Sunday, January 8, 2017

2017.01.08 Wish Upon A Star—Always

We in the northeast are in the middle of our first big snow storm. It’s no time to venture out—unless you’re a Magus in search of something more.

I stare at this beautiful and whimsically visionary image created by my sister and her late husband  many years ago.

The image is symbolic. It honors the three Magi of biblical story. They are out at night on a dangerous mission. All three together sit astride a single camel, with three humps, one for each of them.  All three wear crowns. The flirtatious camel winks. The image stands for hope in a new kind of world in which all people and their leaders are on the same page (or camel) truly committed to equality, justice, and compassion for all living things. 

It’s hard to see the three faces in this photo, but one is black, one oriental, and the third, riding high in the middle, is obviously a woman. It’s comical. It’s prophetic, and it’s a work of art that articulates a powerful biblical message of universal wholeness fueled by Hope—against hope. Here's a close-up.

These three storied Magi in the New Testament set out in the deep darkness of night on three camels to follow a star and a promise they sense is of God—the impossible possibility of a new kind of "king" for the world as symbolized by a newborn child lying in the hay in an improbable stable in Bethlehem.

As the story goes, they went at night for fear of the Judaean acting king (37-4 BCE) King Herod's  jealous rage. They returned home by a different route to deceive Herod who had uttered a sycophant-ish request about the whereabouts of this infant—that he too might go there to worship this new monarch. The Magi were political figures of some wealth. They wanted change and had followed a star that looked exceptionally bright to them. There are such stars of course, especially when your heart is expanded by hope beyond hope and things appear brighter than they are. That’s the power of mystical inspiration— sight and insight. It is what empowers us to keep on keeping on—no matter what. It’s why we keep telling the same story. It’s why we call such impulses spiritual—godly.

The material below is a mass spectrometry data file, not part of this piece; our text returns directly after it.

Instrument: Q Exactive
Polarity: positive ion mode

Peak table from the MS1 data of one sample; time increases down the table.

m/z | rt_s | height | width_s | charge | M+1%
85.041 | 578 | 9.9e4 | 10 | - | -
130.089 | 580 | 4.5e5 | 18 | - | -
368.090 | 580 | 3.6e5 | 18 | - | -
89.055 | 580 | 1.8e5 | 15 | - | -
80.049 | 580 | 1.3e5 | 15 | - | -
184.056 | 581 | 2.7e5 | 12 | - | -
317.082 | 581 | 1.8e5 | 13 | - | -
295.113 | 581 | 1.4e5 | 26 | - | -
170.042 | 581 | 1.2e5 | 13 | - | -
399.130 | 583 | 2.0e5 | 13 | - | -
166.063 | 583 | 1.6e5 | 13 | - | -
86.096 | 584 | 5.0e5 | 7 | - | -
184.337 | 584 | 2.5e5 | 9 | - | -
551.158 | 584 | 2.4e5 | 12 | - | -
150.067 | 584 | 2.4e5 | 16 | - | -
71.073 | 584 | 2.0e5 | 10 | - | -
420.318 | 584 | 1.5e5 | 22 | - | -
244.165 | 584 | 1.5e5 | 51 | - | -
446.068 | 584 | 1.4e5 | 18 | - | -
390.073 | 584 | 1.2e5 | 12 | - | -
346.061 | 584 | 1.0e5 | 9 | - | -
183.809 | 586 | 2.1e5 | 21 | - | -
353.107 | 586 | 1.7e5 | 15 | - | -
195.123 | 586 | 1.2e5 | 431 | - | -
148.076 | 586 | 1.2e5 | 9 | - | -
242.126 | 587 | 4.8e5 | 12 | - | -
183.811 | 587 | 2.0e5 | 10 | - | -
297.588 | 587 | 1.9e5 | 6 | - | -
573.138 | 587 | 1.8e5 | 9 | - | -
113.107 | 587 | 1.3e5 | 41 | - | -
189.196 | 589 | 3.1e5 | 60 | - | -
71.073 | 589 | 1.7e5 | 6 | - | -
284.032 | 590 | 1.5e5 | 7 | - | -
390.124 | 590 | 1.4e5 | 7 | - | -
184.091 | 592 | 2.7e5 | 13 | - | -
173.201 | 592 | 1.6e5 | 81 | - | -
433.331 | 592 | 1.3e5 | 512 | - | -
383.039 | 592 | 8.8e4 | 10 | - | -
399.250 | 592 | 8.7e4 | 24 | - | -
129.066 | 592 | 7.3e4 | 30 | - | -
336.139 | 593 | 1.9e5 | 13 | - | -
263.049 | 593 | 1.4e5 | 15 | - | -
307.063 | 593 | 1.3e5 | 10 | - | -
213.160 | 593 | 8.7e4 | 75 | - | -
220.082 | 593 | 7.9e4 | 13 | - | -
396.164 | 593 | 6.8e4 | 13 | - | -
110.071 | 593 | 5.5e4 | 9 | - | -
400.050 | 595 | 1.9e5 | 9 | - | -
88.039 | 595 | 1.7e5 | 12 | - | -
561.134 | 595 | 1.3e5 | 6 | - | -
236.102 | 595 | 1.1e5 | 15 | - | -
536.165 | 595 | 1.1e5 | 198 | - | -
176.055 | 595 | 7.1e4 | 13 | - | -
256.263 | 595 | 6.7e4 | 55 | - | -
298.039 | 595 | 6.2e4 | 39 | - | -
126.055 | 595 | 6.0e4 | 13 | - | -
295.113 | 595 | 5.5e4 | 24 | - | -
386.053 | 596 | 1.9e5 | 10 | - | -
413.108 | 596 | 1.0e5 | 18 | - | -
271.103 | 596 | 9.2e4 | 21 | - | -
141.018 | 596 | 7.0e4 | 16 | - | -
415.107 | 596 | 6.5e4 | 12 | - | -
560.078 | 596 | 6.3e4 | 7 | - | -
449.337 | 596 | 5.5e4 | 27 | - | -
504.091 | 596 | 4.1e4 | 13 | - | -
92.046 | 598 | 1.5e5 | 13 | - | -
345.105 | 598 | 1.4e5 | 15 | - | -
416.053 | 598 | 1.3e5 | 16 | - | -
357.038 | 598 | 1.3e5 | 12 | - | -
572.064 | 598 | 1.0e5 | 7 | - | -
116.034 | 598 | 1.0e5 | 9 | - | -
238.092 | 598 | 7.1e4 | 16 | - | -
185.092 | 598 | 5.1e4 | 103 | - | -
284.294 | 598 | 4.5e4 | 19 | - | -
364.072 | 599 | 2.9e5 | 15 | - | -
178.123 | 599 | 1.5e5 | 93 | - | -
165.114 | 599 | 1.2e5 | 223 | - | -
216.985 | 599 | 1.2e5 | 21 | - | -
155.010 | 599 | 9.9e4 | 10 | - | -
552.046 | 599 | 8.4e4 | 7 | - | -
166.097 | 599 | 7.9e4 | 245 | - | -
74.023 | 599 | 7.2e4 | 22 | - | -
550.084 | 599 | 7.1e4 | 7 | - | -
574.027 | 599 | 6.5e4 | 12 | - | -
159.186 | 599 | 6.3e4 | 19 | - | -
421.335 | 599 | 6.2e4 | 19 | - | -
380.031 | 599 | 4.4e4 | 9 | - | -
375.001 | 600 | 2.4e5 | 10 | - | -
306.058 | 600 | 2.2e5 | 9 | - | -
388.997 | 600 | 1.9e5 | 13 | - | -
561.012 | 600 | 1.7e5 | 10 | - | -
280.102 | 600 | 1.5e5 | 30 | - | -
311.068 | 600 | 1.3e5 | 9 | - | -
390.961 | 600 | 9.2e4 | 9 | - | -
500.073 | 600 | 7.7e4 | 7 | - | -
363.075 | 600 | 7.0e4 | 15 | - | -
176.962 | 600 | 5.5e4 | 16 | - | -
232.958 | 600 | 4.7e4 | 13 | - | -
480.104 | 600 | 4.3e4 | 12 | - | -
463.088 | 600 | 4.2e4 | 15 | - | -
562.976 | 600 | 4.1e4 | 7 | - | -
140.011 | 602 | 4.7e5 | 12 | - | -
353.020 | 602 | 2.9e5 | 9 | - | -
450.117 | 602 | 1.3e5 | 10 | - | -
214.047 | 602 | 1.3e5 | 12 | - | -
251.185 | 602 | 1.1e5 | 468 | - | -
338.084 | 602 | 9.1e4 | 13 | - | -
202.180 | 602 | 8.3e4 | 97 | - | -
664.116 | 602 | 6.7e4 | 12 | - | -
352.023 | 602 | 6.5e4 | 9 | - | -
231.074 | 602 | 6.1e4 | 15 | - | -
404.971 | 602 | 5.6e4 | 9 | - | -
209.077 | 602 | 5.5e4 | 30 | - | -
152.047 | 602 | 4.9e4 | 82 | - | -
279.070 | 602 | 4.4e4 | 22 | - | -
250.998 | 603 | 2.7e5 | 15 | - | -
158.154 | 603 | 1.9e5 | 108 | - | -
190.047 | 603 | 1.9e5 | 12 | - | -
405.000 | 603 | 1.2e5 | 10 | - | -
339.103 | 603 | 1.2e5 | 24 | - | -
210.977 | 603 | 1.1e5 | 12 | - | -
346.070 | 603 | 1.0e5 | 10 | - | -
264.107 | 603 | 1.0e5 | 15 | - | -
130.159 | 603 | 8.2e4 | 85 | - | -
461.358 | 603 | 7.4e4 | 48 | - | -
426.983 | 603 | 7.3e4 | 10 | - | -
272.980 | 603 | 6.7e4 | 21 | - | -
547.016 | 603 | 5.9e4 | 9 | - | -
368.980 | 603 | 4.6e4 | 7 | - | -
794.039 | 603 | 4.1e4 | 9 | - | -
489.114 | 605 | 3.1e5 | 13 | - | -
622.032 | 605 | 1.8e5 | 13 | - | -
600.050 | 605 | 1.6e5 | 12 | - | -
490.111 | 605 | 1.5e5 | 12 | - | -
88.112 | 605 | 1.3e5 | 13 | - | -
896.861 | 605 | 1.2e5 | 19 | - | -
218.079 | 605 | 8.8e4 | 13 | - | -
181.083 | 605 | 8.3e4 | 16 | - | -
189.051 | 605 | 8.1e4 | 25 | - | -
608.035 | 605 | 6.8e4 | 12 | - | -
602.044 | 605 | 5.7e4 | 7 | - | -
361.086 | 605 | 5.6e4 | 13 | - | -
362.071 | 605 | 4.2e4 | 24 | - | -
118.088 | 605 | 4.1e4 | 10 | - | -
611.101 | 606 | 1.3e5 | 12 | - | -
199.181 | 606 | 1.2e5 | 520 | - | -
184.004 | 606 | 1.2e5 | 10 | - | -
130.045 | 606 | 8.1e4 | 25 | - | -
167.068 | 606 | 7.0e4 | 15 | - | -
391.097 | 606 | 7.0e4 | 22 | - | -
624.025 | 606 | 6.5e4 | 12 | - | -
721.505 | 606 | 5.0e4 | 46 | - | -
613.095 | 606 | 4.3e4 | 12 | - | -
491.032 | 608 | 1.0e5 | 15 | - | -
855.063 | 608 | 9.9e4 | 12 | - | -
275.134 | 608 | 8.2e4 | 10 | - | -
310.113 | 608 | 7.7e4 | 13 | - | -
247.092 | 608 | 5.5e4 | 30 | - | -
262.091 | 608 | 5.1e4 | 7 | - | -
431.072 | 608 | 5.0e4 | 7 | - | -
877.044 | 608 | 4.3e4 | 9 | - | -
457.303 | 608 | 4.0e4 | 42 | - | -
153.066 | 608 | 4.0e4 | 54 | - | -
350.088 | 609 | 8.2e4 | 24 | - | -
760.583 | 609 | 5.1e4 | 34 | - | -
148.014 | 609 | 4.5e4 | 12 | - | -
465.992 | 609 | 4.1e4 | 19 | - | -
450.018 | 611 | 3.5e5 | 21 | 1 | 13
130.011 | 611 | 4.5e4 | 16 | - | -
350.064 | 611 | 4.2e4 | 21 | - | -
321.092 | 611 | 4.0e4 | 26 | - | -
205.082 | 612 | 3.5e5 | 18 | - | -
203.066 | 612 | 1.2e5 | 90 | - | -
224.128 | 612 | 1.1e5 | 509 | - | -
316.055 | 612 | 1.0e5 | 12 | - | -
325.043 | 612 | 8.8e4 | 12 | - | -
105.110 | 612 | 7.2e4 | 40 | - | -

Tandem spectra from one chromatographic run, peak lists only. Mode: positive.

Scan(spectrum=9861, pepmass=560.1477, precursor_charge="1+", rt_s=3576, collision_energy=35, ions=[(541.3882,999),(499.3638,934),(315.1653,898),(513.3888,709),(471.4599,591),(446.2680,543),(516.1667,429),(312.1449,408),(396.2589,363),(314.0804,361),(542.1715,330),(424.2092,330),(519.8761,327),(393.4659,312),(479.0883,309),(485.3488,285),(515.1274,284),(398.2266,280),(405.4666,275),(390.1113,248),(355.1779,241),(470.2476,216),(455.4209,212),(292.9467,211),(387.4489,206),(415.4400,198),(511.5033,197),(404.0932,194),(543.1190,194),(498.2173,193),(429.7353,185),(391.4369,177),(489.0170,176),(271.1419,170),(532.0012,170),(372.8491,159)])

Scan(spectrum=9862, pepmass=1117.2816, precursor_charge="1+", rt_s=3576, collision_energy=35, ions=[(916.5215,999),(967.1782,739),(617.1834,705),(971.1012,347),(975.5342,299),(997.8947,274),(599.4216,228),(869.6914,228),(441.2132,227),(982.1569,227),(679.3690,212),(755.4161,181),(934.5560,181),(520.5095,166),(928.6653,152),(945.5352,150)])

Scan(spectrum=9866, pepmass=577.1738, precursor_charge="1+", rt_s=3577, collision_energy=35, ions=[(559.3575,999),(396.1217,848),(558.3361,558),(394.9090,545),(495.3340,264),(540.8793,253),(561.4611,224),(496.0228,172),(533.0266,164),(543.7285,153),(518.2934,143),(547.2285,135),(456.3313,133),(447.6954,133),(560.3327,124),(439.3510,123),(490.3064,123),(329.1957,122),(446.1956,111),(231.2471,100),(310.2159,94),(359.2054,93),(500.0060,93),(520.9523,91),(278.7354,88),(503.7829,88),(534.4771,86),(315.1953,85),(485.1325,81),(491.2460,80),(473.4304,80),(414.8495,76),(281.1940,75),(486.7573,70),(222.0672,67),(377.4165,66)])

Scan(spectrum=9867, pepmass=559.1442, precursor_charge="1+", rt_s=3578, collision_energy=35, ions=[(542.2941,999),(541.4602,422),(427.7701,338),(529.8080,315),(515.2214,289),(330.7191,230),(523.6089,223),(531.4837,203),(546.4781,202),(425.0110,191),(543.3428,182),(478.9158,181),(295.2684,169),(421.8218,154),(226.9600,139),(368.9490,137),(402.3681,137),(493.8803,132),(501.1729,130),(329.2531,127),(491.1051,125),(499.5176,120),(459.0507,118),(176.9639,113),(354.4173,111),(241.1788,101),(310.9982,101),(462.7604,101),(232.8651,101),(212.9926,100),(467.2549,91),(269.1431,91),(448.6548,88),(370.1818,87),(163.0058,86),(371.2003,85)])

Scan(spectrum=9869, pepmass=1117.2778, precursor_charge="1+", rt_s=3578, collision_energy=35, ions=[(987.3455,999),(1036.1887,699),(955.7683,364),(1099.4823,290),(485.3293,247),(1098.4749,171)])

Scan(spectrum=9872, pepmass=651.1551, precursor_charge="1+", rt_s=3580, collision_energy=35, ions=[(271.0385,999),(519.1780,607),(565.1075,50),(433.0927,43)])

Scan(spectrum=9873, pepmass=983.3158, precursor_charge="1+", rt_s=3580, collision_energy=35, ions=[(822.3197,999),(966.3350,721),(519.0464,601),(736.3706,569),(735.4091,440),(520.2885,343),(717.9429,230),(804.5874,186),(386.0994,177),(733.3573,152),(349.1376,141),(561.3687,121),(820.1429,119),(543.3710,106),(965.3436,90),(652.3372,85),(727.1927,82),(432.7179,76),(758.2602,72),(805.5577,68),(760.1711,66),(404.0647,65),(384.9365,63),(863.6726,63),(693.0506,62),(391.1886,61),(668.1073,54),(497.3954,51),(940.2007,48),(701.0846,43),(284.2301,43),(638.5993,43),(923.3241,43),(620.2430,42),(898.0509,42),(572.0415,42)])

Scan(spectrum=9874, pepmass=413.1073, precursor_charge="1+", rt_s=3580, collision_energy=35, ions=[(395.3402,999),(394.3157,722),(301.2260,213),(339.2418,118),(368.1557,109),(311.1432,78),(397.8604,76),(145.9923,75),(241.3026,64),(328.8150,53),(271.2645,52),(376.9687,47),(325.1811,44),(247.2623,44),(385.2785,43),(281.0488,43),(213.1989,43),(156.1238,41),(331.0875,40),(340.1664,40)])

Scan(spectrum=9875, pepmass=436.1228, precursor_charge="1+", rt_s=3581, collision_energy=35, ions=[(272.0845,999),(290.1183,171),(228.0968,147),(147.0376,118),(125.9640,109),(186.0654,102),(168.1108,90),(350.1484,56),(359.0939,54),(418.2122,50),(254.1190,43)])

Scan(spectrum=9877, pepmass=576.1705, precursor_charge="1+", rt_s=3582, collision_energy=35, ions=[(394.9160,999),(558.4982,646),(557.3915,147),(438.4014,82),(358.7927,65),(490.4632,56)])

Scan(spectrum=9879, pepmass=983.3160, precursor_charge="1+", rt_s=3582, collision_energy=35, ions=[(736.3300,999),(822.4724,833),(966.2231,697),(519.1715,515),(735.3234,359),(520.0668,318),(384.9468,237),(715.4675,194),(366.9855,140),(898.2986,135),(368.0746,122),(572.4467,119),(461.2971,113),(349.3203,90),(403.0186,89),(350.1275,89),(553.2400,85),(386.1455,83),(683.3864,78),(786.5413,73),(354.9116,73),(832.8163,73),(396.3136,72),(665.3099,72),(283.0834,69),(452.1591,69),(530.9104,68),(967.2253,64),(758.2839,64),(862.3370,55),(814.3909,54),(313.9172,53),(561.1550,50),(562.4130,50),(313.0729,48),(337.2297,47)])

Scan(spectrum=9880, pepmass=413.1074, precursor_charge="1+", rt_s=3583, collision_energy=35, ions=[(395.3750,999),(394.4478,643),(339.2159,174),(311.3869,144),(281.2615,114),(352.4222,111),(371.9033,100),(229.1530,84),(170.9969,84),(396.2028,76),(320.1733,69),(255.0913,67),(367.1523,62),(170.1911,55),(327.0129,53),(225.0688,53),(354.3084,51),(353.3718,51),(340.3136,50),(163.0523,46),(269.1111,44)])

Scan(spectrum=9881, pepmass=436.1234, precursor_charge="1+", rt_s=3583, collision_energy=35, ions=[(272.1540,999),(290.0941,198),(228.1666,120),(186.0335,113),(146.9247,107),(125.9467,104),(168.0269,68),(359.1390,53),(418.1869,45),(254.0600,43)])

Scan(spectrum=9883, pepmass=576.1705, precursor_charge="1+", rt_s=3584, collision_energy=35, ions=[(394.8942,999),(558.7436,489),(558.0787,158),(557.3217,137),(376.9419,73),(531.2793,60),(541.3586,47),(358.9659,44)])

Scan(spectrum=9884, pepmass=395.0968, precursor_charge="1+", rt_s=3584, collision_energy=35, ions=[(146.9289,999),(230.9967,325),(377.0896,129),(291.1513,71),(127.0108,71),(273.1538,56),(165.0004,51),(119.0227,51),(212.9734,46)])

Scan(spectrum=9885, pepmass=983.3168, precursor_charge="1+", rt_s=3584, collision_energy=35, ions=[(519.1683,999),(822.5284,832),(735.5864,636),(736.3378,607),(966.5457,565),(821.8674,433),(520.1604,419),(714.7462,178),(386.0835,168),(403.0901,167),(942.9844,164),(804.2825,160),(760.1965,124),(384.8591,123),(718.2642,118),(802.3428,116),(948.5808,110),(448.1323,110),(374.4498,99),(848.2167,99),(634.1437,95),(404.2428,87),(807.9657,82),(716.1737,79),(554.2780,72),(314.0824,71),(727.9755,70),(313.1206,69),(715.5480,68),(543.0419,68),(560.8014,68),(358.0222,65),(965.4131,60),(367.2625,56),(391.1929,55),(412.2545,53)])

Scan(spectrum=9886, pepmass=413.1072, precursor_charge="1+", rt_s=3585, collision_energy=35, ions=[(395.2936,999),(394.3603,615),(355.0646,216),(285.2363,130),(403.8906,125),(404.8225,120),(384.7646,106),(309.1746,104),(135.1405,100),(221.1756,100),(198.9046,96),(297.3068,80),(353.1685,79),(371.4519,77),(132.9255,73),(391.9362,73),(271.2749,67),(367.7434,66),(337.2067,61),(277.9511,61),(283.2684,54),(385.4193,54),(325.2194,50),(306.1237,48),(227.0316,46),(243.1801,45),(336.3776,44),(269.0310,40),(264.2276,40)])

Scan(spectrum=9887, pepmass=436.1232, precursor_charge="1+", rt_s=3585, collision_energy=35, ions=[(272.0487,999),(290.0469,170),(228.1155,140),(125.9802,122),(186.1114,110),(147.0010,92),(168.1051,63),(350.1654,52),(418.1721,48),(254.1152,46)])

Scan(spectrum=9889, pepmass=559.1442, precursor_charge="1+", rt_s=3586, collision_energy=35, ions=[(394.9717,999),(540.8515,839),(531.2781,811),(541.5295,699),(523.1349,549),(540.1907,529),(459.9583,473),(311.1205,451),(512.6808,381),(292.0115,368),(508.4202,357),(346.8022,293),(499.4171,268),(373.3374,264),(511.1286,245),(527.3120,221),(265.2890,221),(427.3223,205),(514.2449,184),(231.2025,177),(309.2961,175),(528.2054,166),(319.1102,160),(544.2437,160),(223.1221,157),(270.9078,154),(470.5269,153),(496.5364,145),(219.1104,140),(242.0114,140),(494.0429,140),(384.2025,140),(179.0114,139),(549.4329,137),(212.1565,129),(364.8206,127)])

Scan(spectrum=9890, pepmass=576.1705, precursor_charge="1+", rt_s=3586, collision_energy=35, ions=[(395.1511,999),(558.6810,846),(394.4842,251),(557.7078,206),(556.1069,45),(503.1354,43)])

Hope has been the driving vision of the Obama administration (2008-2016) in the United States. President Barack Obama wrote a book called The Audacity of Hope. We have seen what many thought was an impossible hope: a black president and the hope of racial, ethnic, religious, and sexual diversity with safety and freedom he and his family represent.  (It isn’t about policy or party politics, it’s image.)

In her recent farewell speech to a group of school counselors, First Lady Michelle Obama articulated this “star”:  “The infusion of new ideas, and cultures and talents is what makes this country great. . . . Our glorious diversity is not a threat to who we are, it makes us who we are.” She invited all young people to take this star into the future, to get a good education, to think critically and creatively, to believe in the power of hope, and then work for the vision. I wept.

Will we follow? Will we be like those Magi, risking deep desert darkness and hostile powers, filled with hope, spiritual and political, bringing their wealth to invest in something new. Godde knows we all have followed the wrong star from time to time and invested in empty errant causes. But we don't lose hope or stop trusting God. Nor do we stop envisioning new possibilities—always wishing upon a star. 

Three courageous outlaws pushed on through the cold desert night. Their apparent insanity, it turned out, was remembered and recorded in the Christian gospel of Matthew as well as other Roman writers, all proclaiming a new message to the ancient first-century world darkened by oppression, inequality, and desperate fear. This is why some Christians celebrate Christmas on January 6, el Día de los Tres Reyes, Three Kings day. It is why Christians honor a whole season called Epiphany, the season of light, a season to follow stars that look bright with hope. 

The Magi were wise adults, and their pilgrimage of hope inspires us forward as powerfully as that babe in the manger. As Michael Hudson writes in his Meditation on the Journey of the Magi:

God gave the child to love the world
that noticed neither child not light;
but love grew up, a brighter star,
to guide a pilgrim through the night.

May we follow their Hope and make it our own.